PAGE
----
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  • Probe 1 – The Story of Slovak (Post)Conceptual art
    12 Dec 2018 − 24 March 2019

    Prague City Gallery / Stone Bell House Curated by: Vlado Beskid and Jakub Král Loans by Kontakt: Ján Mančuška, Julius Koller, Stano Filko, Roman Ondak The exhibition will introduce Czech public into one of the crucial tendencies found in modern and contemporary Slovak art. It will focus on the origination and development of Conceptual and post-Conceptual Art within the horizon of the past fifty years in Slovakia, i.e. from the alternative, unofficial scene of the 1960s to the post-1989 legal artistic platform. The oeuvres of two generations of artists, such as Viktor Frešo, Jozef Jankovič, Anetta Mona Chisa & Lucia Tkáčová, Martin Kochan, Július Koller, Marek Kvetan, Ján Mančuška, Roman Ondák, Boris Ondreička, Monogramista T.D, Rudolf Sikora, Pavla Sceranková, Peter Rónai and Jaro Varga, will serve to present particular forms of Conceptual artistic morphology, as it was shaped by the new aesthetic criteria with their codes, in the context of time. The exhibition, held as a specific contribution to the celebrations of the 100th anniversary of the existence of Czechoslovakia, will go hand in hand with interventions by several Czech artists (Jan Brož, Alice Nikitinová, Vít Soukup, Pavel Sterec, Antonín Střížek, Michaela Thelenová) who will loosely contextualize selected historical, social, economic and world-view facets of our history. Their main subject of interest is the transformations of the internal social paradigm, presented the loss of the utopian outreach of our thinking in connection with the declining big ideologies. http://en.ghmp.cz/exhibitions/probe-1-the-story-of-slovak-post-conceptual-art/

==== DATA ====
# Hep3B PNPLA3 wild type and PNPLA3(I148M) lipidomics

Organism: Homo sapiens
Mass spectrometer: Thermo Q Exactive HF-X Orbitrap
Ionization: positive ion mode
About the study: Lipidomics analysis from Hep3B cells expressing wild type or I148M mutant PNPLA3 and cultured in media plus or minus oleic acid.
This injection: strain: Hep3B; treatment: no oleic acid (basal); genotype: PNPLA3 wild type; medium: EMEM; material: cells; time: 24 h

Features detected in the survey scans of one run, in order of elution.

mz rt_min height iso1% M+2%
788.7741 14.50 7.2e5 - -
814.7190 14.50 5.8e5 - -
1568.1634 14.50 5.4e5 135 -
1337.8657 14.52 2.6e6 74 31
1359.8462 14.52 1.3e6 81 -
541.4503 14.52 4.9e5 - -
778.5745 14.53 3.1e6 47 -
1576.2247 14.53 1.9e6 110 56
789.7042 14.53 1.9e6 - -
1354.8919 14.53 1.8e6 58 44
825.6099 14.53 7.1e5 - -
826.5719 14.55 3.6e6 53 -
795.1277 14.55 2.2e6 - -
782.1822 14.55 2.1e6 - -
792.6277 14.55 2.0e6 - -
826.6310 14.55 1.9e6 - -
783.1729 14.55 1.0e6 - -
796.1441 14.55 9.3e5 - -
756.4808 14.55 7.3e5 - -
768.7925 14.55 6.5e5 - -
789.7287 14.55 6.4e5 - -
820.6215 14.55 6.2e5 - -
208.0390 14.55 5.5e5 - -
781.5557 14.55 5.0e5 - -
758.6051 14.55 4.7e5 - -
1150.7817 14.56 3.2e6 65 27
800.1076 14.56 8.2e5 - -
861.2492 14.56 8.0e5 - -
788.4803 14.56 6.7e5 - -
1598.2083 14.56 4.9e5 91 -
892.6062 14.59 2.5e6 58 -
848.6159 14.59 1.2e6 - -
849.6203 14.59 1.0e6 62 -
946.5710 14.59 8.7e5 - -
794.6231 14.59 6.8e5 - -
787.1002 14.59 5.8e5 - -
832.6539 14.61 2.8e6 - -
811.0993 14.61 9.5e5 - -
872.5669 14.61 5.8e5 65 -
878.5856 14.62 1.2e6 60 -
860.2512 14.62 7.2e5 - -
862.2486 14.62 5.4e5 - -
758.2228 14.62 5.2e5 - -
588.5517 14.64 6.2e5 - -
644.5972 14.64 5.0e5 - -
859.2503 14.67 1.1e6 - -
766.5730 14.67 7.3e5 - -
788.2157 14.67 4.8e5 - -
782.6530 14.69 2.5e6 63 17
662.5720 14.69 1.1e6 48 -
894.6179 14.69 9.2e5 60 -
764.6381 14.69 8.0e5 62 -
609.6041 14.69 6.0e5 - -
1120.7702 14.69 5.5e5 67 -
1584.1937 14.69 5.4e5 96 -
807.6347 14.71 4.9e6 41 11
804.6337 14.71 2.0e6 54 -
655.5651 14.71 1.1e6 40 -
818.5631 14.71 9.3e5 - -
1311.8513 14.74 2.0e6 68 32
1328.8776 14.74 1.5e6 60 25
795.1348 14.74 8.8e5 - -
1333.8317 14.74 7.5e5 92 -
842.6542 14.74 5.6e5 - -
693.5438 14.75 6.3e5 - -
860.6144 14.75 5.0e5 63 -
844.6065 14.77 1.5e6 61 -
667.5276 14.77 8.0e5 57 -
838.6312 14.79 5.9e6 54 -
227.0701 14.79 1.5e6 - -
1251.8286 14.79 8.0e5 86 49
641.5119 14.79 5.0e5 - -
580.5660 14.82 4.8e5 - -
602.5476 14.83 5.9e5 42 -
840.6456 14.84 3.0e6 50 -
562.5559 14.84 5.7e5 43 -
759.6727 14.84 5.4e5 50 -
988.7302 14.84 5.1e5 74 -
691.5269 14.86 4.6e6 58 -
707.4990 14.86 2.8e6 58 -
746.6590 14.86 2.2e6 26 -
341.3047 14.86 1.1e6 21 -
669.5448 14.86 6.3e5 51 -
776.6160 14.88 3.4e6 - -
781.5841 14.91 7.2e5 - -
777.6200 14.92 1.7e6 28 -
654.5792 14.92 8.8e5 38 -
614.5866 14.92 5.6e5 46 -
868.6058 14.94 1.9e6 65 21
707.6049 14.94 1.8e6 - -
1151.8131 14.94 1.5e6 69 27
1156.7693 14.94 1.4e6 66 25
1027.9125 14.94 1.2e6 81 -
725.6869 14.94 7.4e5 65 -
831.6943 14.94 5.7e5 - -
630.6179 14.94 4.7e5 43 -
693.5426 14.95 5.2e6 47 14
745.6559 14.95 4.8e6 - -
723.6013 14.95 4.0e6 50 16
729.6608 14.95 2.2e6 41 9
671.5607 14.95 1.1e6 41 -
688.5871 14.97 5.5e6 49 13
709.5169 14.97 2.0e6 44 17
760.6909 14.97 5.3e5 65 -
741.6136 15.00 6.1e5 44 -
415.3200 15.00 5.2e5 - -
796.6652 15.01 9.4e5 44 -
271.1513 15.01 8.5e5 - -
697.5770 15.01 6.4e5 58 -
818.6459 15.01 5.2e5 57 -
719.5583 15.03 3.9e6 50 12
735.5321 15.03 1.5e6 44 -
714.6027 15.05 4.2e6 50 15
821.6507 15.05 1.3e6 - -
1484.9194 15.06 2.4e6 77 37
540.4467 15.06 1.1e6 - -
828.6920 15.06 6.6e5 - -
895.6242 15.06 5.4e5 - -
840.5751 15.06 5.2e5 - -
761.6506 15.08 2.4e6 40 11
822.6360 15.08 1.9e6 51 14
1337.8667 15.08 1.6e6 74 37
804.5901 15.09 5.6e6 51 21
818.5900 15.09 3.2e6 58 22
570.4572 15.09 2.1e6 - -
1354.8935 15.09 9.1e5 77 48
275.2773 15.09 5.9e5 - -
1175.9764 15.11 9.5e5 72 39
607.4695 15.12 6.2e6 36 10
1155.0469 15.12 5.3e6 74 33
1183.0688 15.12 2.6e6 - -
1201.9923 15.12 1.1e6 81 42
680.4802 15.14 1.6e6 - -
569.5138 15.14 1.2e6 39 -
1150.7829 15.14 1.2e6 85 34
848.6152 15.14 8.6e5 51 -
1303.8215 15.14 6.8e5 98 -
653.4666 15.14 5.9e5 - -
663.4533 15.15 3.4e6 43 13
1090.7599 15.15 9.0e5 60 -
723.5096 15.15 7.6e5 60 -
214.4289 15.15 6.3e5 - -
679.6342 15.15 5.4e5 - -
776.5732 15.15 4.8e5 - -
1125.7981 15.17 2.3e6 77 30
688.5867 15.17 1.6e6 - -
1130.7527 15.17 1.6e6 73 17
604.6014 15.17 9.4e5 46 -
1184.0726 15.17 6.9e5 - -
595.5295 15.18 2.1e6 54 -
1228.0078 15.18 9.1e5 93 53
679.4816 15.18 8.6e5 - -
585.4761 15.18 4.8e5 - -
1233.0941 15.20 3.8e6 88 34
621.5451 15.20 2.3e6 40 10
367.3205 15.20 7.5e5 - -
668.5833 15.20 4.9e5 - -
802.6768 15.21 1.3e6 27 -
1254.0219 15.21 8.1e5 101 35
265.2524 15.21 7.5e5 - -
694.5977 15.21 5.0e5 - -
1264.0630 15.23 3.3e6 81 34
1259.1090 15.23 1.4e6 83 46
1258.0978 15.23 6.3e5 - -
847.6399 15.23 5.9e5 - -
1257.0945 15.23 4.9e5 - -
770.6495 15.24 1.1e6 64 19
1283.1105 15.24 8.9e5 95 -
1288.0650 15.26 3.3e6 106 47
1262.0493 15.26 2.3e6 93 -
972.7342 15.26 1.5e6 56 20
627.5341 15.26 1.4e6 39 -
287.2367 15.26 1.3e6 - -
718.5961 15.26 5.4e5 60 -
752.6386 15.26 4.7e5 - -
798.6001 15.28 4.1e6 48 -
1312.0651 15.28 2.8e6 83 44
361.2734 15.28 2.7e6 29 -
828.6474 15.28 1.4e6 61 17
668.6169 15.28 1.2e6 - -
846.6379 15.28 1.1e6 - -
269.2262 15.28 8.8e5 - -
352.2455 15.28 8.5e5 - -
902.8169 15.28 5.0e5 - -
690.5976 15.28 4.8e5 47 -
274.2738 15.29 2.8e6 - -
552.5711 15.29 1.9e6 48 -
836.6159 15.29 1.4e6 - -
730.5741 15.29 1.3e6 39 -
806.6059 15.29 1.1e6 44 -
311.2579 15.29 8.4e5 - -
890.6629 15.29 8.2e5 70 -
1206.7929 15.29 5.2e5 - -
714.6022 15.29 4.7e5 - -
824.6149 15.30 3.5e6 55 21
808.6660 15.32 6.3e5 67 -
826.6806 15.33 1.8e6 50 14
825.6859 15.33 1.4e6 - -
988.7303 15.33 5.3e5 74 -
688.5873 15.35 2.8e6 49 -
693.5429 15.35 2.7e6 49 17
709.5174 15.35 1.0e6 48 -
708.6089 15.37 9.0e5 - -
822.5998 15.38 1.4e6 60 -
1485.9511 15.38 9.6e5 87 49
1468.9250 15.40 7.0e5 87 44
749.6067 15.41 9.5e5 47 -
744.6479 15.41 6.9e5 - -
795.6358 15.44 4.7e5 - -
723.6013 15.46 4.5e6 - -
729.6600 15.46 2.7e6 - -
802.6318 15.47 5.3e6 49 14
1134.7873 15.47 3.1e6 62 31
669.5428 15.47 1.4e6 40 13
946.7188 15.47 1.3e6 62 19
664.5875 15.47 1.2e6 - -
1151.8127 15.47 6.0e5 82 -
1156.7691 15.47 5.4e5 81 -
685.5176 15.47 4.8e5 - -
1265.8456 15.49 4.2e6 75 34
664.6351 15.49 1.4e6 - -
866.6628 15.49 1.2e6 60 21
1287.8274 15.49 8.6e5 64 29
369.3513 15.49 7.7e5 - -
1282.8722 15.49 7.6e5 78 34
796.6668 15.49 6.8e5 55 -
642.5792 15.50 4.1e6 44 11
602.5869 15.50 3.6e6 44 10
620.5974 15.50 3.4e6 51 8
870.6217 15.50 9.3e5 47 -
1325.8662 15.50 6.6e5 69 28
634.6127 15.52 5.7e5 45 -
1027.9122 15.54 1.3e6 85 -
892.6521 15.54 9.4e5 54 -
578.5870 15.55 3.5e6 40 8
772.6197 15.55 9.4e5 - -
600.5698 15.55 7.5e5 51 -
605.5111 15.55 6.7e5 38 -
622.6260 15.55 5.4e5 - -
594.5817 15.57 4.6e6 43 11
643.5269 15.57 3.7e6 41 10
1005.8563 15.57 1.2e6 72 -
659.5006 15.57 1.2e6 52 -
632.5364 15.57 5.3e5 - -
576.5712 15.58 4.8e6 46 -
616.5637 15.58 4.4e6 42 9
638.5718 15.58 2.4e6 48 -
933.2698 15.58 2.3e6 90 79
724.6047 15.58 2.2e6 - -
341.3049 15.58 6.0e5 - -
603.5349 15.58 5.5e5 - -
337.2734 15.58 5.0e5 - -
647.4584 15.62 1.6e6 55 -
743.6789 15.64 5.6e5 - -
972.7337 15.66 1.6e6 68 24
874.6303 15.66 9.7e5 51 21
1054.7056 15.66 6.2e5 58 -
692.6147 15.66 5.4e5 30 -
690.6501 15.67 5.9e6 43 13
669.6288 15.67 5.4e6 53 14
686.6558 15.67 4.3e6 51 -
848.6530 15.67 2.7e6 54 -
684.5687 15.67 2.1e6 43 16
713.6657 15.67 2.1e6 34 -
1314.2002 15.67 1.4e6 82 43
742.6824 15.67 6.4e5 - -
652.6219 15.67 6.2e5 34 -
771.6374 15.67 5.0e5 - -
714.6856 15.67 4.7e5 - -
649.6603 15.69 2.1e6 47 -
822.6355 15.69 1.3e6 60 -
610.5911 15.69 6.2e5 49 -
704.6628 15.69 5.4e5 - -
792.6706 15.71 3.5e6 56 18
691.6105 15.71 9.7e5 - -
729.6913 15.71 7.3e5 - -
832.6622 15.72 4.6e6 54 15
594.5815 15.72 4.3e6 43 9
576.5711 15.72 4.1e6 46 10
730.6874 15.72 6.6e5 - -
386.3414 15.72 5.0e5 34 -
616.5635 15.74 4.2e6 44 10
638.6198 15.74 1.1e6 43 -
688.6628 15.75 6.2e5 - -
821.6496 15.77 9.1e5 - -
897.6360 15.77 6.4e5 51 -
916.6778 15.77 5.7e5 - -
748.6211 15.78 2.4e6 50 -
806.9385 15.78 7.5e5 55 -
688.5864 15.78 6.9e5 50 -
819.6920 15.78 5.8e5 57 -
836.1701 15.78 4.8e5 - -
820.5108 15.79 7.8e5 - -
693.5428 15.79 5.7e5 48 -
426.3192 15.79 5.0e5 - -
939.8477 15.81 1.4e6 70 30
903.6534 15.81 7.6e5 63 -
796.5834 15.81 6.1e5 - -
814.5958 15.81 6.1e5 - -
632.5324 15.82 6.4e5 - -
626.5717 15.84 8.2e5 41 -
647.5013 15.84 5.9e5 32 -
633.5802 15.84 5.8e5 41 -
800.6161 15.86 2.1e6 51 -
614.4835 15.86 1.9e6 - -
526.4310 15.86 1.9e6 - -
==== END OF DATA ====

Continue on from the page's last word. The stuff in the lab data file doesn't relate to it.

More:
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Anna Jermolaewa

More than two decades after the fall of the Berlin wall, the dissolution of the East-West divide has brought about a new constellation of power relations with a legacy of shattered dreams and distorted views of past and present. Childhood memories and adult experiences have become like an incongruent puzzle which has to be put together in order to constitute the post-modern, post-colonial and post-socialist self in the wake of a newly emerging world order. A somewhat ironical and yet humorous approach to the psychological and physical depths of the individuals in our society, which in a Freudian sense emanate from early childhood experience, can be seen in the work of the St. Petersburg-born and Vienna-based artist Anna Jermolaewa. As a political and economic refugee from the Communist regime, Jermolaewa landed in Austria’s refugee camp in Traiskirchen before being granted asylum in this country and finally choosing to stay and study in its capital, Vienna. Having undergone a traumatic transition, Jermolaewa experienced the brutal life of a refugee, a life bereft of any humane treatment. Hence, the border between the living conditions of a human and an animal often seems to shift.  Jermolaewa’s first-semester piece, the “Hendl Triptych”, met with an immediate response by Harald Szeemann and was presented in his dAPERTutto show at the Venice Biennale in 1999. The Hendl Triptych consists of a three-monitor video installation in which chicken rotate and roast on a grill. Like in many other works by Jermolaewa, an important element denotes the interim stage between animal and human behavior, signifying the evolutionary transition from prey to predator, and from savageness to domestication, empowerment and subjugation. The shift between time referents, which are personally linked with ideologically and politically distinct socialization patterns, is equaled by a shift in body textures and postures. Her most recent work in connection with the 7th Berlin Biennial consists of an analysis of the protests against the elections in Russia at the beginning of 2012, which demonstrates not only the artist’s but also the protesters’ stance against the unequal treatment of human and political rights.   

 

W.S.

1970, Leningrad / RU, at that time SU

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